At the same time, the Patriots won a Super Bowl last season with the decisions they made. You could certainly make the argument that Michel was replaceable by a player selected later in the draft, but at the same time, he did help the team win it all.
Jackson is a much better player than Wynn and Michel. The Patriots should have taken him over one of those players, but the Patriots won a sixth Super Bowl. I’m riding the fence on this one.
Let’s go rapid fire.
Is Ben Watson bad at running routes or bad at catching footballs?
— @MaralagoFL
is it just me or would dez Bryant be a great late season option for the pats at wr
— @pkmcd99
Not just you, but it’s not going to happen.
How do I extend my bed frame?
— @NickCarrasco97
I’ll ask my mom.
Who do you expect to be in the AFC and NFC championship games? And who goes on to the Super Bowl?
— @AdamJMurphy19
Ravens-Patriots and Saints-49ers. All four of those matchups sound fun. I’ll go Patriots-Saints, though, in a winner leaves town match. I could see the winning quarterback retiring. That’s pure speculation.
Do you think Bill trades Gilmore for 2 first round picks since his cap hit is $19m next year?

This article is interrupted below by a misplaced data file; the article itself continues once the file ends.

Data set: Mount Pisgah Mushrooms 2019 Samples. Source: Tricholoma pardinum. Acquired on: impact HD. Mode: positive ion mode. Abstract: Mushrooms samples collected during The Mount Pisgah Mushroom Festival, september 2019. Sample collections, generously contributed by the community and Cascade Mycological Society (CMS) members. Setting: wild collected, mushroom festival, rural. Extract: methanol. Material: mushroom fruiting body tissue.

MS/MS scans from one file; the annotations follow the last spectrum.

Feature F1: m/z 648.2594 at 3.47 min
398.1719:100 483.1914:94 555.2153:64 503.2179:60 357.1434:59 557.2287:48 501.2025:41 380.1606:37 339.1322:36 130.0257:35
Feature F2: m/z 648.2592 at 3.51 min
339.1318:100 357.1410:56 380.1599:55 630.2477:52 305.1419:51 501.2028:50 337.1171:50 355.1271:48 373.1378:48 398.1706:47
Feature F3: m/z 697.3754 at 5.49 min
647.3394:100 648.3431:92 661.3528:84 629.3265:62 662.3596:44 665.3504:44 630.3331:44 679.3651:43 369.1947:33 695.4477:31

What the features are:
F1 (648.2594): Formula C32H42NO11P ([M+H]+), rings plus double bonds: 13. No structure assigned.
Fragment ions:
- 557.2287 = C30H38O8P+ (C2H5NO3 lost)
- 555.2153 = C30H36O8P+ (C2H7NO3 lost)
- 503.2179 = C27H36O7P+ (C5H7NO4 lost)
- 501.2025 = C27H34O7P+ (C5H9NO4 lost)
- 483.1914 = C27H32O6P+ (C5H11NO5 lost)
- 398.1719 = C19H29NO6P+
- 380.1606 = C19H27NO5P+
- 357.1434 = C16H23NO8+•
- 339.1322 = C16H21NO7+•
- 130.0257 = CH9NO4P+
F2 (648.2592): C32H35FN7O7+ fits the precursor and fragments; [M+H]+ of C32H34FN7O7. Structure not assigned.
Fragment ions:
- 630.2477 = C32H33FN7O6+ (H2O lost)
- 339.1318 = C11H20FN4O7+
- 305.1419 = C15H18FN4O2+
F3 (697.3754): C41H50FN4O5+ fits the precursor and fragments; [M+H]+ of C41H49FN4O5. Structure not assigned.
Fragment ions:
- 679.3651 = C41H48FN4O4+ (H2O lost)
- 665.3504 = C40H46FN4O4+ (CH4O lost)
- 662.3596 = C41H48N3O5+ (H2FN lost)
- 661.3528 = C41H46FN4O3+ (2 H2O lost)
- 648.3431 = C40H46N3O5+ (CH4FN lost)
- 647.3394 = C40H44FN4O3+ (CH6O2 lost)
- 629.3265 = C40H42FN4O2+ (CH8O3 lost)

— @BillKahanKapri
Why are you the way you are?
— @BostonWest80111
I was born this way.
when are the patriots signing ab back #maildoug
— @michaelis4real
Not today.
Happy Thanksgiving, Doug. What’s on your ideal Thanksgiving plate? #MailDoug
— @TheRealZiploc
Turkey, cranberry sauce, stuffing, mashed potatoes, green bean casserole, gravy and a crescent roll.
Should I travel by train or car today?
— @diannaESPN
I’d go car. Sounds like the start of a great movie, though.

Did u buy ur tickets for Star Wars yet ?
— @CheyenneSulli14
No. I have no idea when I’ll be able to see it. I’ll have to play it by ear.
I just want to take this opportunity to say “The Mandalorian” is awesome, though. It might be my favorite Star Wars content of all time.
Is Mathew Slater a Hall of Famer?
— @timnaughton
Still yes.